On a typically grey wet day on the 19th April 1966, Chester Assizes (now Crown Court) became the place to be for those wanting to see one of the most infamous trials. Ian Brady (27) and Myra Hindley (23) spent just under 3 weeks at their trial with the jury listening closely to the evidence. This trial, despite its significance and multiple victims, hadn’t taken long to prepare and get to court. Brady was only arrested on the 7th October 1965 and only 6 months later was thrust before the media circus and under the careful scrutiny of Mr Justice Fenton-Atkinson. Mr Justice Atkinson had practised on the Northern Circuit and became Queen’s Counsel just 13 years before presiding over this trial at the age of 60. Just 2 years after the trial he became Lord Justice of Appeal and saw the rest of his distinguished career in the Court of Appeal. He had previously sat in this court, hearing the unsuccessful appeal of James Hanratty in 1962 who was then executed by hanging at Bedford Prison on the 4th April 1962. He also heard the appeals of The Great Train Robbers in 1962 so was no stranger to being in the spotlight.
The Attorney General, Mr Frederick Elwyn Jones led the prosecution – the first time an AG had prosecuted such a case personally. Unencumbered by the Criminal Procedure and Investigation Act, which came 30 years later, the prosecution and police put together the Crown’s case and served the evidence. The defence didn’t need to worry about the Criminal Procedure Rules, applications regarding bad character under the Criminal Justice Act or whether they needed to serve a perfected defence case statement. Mr Emlyn Hooson QC aged just 41 was the man for defending Ian Brady. He had only been appointed Queen’s Counsel 6 years before this historic case at the age of 35.
Myra Hindley had not been arrested with Ian Brady when the police arrived and found them in the same address. The fact she wasn’t arrested still amazes me, the police had discovered a body upstairs and only arrested Brady leaving Hindley at liberty for a further 4 days before being arrested, coincidentally the same day the death penalty was abolished.
Mr Godfrey Heilpern QC, a solicitor from Manchester led the defence for Myra Hindley. He himself had seen the devastation murder causes with his sister-in-law, the manageress of a Salford dress shop, found murdered on the first day of the trial. He was absent for the first day with Philip Curtis standing in for him. Curtis was no stranger to the case having spent 11 days dealing with the committal hearing before both were remanded to Cardiff Assizes for a trial in January 1966 – later changed to Chester in the April.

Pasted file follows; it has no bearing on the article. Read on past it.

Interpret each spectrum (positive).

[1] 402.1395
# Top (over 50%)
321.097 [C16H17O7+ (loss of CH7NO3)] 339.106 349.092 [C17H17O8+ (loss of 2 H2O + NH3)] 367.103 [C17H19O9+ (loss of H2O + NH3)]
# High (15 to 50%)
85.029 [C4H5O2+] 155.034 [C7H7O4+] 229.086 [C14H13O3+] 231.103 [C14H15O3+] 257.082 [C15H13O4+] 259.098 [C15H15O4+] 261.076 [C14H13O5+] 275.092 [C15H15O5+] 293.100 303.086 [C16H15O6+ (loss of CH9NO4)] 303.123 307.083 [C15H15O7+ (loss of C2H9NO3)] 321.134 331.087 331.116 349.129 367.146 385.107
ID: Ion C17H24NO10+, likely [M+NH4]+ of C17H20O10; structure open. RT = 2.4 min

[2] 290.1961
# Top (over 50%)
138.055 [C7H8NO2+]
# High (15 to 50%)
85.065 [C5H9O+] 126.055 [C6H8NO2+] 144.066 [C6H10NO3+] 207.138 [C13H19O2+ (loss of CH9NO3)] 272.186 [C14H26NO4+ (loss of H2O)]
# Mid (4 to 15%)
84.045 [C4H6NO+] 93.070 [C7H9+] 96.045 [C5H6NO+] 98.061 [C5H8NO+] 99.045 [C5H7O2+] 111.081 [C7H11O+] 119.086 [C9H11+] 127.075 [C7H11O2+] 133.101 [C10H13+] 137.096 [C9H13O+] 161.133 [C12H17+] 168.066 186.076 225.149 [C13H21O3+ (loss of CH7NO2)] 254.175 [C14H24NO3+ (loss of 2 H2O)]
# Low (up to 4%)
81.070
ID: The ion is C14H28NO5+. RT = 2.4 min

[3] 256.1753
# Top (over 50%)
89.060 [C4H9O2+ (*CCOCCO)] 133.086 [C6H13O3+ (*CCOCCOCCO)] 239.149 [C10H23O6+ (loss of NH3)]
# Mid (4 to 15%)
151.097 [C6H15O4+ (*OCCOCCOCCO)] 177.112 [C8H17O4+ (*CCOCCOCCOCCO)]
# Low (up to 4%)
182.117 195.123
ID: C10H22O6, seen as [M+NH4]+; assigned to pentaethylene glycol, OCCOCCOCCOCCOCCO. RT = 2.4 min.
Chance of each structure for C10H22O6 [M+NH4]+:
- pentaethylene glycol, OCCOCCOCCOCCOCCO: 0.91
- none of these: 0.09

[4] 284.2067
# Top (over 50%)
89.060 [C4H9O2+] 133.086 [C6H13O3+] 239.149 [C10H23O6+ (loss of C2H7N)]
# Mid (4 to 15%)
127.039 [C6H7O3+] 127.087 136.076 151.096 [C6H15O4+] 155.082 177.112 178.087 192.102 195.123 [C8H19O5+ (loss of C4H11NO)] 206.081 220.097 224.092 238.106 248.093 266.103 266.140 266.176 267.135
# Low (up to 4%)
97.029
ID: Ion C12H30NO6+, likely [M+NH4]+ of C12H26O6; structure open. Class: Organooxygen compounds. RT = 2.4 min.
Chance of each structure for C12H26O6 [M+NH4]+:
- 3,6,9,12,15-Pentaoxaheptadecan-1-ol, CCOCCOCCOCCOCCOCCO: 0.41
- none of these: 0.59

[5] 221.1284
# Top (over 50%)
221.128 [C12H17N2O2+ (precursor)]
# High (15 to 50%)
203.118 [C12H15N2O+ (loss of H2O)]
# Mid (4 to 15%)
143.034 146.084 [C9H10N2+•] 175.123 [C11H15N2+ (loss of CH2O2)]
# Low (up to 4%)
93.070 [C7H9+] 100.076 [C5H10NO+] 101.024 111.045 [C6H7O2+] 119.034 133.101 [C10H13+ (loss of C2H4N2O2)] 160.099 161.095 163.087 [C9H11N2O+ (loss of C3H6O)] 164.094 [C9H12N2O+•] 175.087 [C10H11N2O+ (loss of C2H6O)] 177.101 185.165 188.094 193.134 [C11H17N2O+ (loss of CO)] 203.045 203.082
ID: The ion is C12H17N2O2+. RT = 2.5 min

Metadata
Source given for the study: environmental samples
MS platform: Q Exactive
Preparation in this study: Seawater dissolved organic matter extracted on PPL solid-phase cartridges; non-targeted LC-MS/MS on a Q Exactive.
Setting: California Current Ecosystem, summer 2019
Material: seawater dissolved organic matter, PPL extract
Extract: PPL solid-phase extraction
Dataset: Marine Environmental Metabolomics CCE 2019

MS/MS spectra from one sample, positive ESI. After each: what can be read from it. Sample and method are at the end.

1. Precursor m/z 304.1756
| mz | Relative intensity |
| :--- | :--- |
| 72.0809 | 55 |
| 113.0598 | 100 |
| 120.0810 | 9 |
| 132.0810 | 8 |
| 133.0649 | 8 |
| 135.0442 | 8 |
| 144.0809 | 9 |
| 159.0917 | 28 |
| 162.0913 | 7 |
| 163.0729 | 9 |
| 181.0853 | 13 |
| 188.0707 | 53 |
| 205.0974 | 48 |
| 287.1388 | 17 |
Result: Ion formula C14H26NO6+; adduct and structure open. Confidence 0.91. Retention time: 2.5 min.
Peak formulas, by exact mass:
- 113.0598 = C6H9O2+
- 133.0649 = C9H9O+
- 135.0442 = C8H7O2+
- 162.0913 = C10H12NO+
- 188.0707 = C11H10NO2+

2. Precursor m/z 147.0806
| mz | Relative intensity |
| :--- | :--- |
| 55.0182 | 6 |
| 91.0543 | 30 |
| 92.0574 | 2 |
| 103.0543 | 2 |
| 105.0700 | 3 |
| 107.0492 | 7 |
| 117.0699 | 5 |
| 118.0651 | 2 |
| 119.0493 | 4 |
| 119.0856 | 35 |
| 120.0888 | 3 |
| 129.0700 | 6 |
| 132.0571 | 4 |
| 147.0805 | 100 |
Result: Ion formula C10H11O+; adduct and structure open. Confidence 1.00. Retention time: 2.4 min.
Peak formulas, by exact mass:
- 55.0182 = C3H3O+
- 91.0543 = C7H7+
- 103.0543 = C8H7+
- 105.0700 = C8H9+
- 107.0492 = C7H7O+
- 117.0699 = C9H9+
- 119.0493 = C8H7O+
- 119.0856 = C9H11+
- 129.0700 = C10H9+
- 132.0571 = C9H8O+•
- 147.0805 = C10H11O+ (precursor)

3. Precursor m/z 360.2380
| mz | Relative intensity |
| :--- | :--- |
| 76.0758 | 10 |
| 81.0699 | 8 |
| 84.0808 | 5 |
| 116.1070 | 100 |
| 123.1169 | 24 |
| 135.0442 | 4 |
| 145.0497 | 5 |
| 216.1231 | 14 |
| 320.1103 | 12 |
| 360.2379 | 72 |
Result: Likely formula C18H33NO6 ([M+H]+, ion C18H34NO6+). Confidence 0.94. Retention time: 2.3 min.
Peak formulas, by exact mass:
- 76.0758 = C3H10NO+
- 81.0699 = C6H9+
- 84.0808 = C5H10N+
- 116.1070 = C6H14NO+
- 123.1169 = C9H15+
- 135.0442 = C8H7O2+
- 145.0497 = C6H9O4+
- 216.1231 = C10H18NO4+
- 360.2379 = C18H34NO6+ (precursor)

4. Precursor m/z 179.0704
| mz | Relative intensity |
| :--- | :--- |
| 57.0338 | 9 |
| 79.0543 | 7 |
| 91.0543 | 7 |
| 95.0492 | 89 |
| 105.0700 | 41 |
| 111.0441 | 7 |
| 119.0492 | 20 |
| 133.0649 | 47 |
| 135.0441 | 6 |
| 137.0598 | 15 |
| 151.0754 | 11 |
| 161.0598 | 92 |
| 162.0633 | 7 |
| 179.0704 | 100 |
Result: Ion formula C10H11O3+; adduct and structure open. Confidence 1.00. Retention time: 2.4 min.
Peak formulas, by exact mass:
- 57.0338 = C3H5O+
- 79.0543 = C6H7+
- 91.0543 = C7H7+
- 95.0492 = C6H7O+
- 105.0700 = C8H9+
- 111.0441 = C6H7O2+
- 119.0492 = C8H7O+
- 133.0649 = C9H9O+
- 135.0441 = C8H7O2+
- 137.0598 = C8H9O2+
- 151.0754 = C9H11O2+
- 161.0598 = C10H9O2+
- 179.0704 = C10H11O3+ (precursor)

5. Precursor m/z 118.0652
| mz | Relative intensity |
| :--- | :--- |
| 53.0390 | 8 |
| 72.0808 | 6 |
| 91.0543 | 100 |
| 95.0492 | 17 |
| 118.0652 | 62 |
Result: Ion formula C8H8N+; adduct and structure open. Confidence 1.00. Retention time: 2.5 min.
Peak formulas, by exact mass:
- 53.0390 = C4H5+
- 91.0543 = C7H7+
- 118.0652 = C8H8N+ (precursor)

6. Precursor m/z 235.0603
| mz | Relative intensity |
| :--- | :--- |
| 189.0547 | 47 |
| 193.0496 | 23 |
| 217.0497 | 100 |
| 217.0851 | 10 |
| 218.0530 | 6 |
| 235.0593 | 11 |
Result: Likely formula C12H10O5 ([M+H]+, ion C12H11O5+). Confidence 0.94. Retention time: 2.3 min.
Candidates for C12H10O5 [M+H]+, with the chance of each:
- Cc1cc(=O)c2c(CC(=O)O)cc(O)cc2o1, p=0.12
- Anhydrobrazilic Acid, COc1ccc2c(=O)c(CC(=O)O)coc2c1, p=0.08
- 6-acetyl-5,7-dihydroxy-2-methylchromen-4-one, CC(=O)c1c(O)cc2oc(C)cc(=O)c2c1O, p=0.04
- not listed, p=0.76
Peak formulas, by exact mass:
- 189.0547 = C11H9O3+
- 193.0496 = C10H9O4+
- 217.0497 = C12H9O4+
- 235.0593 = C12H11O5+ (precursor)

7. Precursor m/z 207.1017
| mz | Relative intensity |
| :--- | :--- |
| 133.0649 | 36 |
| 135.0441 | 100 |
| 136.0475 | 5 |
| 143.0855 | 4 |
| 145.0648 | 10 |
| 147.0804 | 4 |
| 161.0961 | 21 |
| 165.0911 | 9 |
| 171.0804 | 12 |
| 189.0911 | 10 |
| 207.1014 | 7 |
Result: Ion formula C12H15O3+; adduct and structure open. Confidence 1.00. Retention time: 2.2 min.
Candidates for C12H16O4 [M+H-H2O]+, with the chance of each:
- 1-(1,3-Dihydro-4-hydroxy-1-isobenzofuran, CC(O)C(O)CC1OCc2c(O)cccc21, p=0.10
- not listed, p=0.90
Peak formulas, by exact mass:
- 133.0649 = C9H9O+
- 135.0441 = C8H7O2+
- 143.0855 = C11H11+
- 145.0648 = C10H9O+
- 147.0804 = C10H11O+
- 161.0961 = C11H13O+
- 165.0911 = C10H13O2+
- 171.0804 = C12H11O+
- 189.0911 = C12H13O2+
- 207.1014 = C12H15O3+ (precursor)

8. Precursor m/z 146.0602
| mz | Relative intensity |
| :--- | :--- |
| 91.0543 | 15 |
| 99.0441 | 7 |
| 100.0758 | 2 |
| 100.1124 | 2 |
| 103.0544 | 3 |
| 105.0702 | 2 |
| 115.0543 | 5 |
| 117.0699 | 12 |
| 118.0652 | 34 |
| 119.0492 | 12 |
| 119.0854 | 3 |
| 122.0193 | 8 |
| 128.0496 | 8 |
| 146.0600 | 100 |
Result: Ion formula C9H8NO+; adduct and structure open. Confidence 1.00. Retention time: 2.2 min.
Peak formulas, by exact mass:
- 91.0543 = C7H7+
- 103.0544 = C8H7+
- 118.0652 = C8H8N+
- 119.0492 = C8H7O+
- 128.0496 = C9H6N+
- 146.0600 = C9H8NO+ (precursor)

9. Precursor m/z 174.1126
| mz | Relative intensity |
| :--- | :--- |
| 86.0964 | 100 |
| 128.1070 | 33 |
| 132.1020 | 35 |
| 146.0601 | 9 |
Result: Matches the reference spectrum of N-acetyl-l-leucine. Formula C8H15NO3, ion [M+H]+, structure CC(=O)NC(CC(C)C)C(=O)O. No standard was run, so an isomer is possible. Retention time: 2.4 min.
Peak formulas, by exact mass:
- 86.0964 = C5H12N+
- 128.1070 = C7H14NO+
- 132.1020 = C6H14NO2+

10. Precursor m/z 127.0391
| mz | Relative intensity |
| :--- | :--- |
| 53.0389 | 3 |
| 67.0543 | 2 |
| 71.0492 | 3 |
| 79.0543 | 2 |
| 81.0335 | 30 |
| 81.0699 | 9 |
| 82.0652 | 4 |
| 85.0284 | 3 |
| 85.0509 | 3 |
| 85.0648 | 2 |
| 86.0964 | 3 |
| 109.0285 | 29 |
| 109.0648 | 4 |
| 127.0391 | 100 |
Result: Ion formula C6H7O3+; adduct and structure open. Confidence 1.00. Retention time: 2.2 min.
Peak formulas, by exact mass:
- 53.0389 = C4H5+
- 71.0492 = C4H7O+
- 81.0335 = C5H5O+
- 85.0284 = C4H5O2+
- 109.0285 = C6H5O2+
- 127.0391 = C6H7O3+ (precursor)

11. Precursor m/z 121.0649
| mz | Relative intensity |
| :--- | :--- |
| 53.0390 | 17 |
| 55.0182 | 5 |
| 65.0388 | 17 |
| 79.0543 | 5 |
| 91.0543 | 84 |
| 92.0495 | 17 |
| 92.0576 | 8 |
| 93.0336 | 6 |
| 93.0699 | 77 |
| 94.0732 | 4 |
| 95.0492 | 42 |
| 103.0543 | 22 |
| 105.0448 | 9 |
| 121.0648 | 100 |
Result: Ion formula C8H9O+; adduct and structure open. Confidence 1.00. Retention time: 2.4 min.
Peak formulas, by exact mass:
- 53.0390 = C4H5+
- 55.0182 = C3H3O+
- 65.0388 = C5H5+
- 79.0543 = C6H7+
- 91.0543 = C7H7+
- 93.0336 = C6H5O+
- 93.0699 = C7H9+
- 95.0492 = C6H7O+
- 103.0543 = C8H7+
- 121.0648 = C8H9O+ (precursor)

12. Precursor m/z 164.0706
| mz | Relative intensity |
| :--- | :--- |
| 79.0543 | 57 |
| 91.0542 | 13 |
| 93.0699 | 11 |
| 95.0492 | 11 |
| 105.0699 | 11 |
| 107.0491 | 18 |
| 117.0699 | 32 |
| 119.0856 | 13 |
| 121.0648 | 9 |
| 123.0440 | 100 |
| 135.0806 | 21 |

The pair were found guilty of murder and Mr Justice Fenton Atkinson, in the absence of any other sentence, gave them life sentences. 250 plus people had gathered outside Chester Castle at the end of the trial – it was something of an anti-climax. The newly installed bullet proof glass at Chester Assizes had not been needed or tested. The mood outside the court was described by Pamela Hansford Johnson “When the Moors trial ended, we did feel a lack of catharsis: something violent should have happened to put an end to violence. Throughout, we were missing the shadow of the rope”.
Chiltern Law has offices in Chester, we also have offices in Henley-on-Thames, Newbury and Maidstone. We only represent private clients and don’t undertake any legally aided work. We represent those charged with serious and complex crime to individuals charged with less serious offences. All clients receive the personal attention of Darren Rogers who is the the owner and founder of Chiltern Law with 20 years of experience. If you require legal advice or representation please look at www.chilternlaw.com or email firstname.lastname@example.org or call directly on 01244 722732.